To be clear, we’re not concerned about contracting the virus when we travel to Italy. Of greater concern is how airlines and other countries will react to passengers and tourists going to Italy and returning from Italy.

We have flights on United Airlines (Calgary to Rome via Newark), and returning flights on Lufthansa (Venice to Calgary via Frankfurt). That means closely monitoring not only Travel Canada advisories, but also U.S. advisories, German advisories, Italian advisories, as well as watching for news from United Airlines and Lufthansa.

A lot can change either way in six to eight weeks, so for now we’re planning to travel but we’ll wait and see what happens.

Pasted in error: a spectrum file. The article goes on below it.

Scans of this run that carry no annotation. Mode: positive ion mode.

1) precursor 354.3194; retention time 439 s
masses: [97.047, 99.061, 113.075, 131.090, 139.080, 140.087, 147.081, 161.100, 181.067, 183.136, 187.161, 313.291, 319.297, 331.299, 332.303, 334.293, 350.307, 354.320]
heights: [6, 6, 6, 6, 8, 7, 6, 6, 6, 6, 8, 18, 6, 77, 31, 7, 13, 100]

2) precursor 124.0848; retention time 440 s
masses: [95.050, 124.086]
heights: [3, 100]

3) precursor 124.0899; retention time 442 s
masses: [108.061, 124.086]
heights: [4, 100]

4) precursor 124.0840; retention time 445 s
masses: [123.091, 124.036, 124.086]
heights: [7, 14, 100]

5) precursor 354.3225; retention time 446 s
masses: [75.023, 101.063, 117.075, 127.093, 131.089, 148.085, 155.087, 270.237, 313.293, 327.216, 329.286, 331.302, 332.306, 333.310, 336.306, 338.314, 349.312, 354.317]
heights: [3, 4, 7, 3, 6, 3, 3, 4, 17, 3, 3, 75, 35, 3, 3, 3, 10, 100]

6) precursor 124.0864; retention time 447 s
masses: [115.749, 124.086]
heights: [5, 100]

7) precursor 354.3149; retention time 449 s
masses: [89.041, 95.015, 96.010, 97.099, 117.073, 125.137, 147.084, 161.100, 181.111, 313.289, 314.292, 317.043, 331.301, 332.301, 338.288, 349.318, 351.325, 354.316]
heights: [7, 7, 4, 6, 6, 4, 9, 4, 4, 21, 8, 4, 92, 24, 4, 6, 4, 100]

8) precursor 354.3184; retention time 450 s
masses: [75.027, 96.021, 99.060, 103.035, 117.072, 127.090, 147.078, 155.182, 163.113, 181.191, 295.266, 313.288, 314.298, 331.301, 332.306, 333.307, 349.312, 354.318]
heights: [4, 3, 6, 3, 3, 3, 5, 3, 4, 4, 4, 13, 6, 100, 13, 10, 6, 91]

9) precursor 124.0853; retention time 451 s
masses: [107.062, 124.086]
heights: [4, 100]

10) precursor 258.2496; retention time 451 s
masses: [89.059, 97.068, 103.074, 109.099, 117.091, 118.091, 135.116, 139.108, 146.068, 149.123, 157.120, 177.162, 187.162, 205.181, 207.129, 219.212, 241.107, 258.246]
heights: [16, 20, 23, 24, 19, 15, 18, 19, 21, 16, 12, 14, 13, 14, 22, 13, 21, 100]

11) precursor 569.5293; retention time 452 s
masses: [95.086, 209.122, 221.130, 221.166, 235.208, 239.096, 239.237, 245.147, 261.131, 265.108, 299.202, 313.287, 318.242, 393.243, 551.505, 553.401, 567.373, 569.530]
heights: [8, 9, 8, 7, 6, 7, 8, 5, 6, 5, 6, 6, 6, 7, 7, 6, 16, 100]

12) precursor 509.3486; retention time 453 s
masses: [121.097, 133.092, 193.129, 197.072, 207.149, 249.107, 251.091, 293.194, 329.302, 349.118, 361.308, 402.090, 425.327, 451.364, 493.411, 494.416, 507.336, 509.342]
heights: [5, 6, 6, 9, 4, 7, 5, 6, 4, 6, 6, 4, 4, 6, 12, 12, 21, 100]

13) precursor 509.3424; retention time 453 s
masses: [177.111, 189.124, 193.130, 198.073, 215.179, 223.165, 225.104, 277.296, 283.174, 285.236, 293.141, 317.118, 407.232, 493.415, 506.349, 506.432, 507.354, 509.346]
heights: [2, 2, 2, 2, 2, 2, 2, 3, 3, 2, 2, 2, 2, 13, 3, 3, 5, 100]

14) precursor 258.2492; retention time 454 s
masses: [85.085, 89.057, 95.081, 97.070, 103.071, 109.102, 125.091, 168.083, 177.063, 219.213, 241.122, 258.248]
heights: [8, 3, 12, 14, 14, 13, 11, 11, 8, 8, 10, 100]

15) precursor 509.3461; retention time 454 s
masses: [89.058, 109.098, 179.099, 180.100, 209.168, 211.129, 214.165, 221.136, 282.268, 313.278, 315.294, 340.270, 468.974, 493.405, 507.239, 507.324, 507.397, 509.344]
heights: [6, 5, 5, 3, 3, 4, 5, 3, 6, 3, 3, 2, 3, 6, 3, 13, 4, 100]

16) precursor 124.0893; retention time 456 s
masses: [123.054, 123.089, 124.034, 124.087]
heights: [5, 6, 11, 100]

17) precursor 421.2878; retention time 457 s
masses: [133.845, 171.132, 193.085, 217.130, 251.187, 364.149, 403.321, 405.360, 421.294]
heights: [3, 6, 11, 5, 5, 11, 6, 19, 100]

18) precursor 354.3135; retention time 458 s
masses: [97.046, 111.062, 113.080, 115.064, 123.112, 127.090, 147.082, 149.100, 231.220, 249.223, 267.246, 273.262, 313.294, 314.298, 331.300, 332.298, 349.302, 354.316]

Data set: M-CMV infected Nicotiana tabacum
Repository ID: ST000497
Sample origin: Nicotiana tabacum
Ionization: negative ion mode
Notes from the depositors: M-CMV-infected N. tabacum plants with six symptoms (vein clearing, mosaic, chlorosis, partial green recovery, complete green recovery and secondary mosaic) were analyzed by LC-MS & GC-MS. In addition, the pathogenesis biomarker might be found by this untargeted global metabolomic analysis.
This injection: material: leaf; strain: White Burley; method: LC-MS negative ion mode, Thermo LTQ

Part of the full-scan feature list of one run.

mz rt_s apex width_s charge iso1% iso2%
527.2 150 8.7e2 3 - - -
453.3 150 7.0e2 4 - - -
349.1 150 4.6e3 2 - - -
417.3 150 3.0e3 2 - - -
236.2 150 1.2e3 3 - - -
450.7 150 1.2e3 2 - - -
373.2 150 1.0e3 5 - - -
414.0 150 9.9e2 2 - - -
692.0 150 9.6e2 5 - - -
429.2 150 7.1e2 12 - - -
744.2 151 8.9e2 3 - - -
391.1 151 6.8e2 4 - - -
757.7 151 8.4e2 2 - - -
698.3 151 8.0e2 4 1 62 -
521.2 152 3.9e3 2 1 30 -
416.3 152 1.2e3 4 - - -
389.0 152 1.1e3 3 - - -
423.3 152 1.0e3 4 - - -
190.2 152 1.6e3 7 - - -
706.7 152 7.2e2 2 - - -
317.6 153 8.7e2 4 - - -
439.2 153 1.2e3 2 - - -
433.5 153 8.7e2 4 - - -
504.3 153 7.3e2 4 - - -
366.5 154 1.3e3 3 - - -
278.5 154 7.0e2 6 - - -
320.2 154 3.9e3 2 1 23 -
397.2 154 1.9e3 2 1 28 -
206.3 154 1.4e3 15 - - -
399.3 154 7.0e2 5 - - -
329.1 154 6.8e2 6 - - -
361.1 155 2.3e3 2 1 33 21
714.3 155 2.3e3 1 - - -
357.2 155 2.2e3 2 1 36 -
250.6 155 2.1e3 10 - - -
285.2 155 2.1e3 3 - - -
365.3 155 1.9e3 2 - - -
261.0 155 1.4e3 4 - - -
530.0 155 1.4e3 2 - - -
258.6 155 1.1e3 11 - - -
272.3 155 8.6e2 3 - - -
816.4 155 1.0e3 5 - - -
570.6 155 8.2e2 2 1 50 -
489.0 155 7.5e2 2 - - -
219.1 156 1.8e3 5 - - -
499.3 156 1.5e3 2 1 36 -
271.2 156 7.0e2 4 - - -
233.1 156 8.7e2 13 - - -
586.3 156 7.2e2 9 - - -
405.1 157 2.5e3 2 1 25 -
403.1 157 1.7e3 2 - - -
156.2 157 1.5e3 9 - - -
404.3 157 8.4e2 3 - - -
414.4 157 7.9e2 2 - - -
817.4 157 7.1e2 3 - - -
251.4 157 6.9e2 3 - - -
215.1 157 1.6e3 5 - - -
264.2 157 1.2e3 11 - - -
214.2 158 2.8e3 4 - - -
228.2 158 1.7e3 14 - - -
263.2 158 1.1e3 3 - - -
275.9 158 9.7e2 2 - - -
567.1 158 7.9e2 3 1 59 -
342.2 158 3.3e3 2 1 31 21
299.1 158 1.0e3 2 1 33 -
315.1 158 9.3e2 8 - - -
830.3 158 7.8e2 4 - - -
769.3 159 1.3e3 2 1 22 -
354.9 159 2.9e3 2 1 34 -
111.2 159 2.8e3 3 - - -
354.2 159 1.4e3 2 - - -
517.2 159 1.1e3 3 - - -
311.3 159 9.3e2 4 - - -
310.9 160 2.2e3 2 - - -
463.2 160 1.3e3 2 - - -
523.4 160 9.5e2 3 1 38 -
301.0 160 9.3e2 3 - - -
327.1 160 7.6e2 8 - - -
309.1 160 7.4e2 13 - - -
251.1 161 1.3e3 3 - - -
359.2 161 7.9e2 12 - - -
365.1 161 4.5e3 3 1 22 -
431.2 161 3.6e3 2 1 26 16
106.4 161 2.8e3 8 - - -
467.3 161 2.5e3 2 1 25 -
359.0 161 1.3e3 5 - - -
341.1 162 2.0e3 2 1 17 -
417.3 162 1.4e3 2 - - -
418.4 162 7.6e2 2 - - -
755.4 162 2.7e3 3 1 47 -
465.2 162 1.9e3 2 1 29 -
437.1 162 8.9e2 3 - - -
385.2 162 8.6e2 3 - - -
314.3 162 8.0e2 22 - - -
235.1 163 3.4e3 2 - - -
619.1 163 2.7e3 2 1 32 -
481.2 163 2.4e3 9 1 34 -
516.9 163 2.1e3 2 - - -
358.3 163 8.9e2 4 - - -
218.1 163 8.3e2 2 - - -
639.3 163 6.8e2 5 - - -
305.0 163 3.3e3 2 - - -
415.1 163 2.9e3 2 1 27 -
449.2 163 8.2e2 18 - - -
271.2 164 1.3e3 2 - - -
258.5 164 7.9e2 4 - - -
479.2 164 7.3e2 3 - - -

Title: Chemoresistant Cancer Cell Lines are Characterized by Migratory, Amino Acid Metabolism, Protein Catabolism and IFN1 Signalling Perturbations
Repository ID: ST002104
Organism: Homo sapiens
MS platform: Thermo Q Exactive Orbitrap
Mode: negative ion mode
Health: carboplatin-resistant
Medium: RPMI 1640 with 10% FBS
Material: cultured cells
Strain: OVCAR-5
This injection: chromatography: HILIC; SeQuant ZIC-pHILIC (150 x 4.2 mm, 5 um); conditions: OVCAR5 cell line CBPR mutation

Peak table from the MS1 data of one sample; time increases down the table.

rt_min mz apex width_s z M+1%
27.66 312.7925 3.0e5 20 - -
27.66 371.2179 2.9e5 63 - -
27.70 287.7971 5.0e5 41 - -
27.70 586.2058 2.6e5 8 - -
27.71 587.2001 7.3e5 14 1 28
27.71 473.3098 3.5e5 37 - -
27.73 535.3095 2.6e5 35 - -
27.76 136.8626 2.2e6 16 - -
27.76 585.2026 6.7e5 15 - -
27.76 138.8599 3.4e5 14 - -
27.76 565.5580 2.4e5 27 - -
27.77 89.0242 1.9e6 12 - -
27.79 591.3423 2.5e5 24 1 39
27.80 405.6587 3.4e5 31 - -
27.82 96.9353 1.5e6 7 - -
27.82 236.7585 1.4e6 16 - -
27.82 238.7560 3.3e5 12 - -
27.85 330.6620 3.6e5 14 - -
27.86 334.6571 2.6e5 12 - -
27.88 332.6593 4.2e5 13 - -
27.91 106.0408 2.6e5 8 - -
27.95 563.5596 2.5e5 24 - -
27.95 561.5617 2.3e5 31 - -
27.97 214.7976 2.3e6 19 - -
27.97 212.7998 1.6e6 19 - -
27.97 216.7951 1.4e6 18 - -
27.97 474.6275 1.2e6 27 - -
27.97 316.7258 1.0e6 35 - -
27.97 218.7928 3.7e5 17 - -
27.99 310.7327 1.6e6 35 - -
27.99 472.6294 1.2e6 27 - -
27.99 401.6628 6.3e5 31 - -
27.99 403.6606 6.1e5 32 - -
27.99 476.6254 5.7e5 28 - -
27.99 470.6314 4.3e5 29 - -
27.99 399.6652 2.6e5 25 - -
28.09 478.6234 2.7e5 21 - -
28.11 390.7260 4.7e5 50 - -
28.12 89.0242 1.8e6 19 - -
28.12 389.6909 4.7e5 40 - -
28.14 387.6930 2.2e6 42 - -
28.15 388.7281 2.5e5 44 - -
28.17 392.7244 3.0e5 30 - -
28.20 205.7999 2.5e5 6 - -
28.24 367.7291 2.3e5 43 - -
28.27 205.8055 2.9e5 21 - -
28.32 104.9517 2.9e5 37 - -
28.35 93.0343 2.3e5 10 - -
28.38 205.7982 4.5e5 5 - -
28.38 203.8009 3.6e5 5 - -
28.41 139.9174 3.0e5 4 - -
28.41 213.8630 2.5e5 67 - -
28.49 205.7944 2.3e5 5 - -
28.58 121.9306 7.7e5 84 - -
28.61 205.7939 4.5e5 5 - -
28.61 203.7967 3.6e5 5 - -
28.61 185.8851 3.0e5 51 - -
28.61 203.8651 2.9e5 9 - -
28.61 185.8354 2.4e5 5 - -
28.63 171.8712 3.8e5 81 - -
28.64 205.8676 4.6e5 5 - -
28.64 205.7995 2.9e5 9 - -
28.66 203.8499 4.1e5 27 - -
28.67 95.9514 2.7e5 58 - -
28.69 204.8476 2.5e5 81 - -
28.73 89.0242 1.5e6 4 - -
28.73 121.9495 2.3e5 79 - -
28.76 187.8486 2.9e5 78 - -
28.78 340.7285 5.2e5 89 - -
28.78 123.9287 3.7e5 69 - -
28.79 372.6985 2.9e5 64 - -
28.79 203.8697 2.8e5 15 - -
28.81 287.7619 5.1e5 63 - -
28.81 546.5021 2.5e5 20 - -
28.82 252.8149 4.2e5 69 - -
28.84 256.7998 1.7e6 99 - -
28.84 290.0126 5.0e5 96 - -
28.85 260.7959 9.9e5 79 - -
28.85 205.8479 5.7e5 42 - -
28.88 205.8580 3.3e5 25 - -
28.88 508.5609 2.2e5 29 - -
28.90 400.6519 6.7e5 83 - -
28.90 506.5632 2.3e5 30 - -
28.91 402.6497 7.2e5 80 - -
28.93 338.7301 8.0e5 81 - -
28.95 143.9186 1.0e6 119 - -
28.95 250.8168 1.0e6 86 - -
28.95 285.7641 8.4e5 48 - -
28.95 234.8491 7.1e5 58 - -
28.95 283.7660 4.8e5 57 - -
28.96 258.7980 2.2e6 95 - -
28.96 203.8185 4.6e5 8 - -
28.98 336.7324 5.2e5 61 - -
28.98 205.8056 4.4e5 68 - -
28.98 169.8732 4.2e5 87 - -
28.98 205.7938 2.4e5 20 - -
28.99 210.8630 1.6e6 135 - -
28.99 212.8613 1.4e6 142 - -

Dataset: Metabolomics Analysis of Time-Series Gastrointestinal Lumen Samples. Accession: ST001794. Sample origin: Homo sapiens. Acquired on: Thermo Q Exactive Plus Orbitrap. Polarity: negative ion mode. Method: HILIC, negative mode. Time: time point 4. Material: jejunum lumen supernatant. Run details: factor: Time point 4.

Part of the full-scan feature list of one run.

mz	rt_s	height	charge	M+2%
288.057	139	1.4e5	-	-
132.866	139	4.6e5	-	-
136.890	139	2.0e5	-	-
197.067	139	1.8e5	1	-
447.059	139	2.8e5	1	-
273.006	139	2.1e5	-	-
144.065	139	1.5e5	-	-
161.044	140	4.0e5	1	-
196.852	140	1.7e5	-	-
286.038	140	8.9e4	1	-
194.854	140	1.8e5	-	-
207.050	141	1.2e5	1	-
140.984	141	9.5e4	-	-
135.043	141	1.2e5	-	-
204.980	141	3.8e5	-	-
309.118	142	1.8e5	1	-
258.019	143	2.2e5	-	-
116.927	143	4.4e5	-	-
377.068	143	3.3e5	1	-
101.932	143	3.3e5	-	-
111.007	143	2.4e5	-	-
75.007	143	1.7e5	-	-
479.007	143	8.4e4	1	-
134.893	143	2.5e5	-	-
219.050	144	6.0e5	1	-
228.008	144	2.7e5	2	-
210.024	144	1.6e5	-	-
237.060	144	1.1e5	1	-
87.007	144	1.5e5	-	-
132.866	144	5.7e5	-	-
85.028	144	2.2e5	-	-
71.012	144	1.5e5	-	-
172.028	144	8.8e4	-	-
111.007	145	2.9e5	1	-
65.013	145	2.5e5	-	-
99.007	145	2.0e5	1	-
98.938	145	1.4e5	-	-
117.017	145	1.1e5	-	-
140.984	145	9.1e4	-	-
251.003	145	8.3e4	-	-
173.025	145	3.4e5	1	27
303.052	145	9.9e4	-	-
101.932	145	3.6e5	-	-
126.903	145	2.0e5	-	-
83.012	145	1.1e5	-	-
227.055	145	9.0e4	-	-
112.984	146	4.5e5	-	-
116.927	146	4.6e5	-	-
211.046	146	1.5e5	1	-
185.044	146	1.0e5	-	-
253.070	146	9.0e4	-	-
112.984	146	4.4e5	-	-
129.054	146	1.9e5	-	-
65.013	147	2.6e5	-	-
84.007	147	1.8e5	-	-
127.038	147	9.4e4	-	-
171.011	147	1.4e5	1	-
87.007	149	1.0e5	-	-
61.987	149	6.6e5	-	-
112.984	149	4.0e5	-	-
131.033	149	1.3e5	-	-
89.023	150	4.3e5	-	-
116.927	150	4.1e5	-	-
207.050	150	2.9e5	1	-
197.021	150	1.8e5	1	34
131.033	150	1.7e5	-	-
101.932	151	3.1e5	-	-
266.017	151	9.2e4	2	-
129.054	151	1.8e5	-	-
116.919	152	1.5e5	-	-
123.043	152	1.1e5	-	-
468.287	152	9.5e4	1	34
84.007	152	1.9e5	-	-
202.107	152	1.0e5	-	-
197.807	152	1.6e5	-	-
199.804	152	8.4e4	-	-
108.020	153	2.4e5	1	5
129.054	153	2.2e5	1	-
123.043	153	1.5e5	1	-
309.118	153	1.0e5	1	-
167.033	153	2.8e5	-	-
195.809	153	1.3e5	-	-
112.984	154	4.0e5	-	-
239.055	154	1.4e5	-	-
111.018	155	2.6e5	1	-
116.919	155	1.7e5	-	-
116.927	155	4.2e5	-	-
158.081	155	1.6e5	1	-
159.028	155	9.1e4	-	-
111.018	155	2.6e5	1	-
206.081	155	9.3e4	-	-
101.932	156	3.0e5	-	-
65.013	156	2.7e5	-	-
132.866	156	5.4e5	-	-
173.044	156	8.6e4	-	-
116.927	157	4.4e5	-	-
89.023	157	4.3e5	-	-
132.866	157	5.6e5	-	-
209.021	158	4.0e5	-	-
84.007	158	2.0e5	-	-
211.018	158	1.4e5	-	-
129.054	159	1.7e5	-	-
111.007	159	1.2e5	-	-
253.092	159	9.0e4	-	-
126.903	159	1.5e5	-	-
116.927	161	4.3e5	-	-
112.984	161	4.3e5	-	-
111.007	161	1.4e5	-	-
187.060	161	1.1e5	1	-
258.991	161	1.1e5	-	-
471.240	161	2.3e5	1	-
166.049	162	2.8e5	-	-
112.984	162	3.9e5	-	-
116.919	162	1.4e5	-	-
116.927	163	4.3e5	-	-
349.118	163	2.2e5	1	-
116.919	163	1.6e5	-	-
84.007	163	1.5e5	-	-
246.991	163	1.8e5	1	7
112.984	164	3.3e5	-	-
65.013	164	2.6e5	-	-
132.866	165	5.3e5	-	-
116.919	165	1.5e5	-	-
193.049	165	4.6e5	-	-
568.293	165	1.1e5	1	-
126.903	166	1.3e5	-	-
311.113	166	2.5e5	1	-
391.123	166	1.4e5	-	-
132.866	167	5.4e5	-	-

This Week’s Recap:

Earlier this week I asked if you should pay off your partner’s debt, and shared my experience in doing so.

From the archives: Here’s a more realistic retirement income target.

On Rewards Cards Canada: Here are the best Aeroplan credit cards in Canada.

Promo of the Week:

I’ll admit that the price of admission is pretty steep ($699) for what’s widely considered to be the top travel rewards credit card in Canada. But the American Express Platinum card comes with a host of points and travel benefits that more than make up for the annual fee, at least in the first year of card ownership.

The incentive is even sweeter to sign up for the card right now because you can get 70,000 Membership Rewards points when you sign up with a referral link (it’s just 50,000 points on the Amex website). Check out this review by travel expert Barry Choi, who explains the new Amex promotion and its benefits.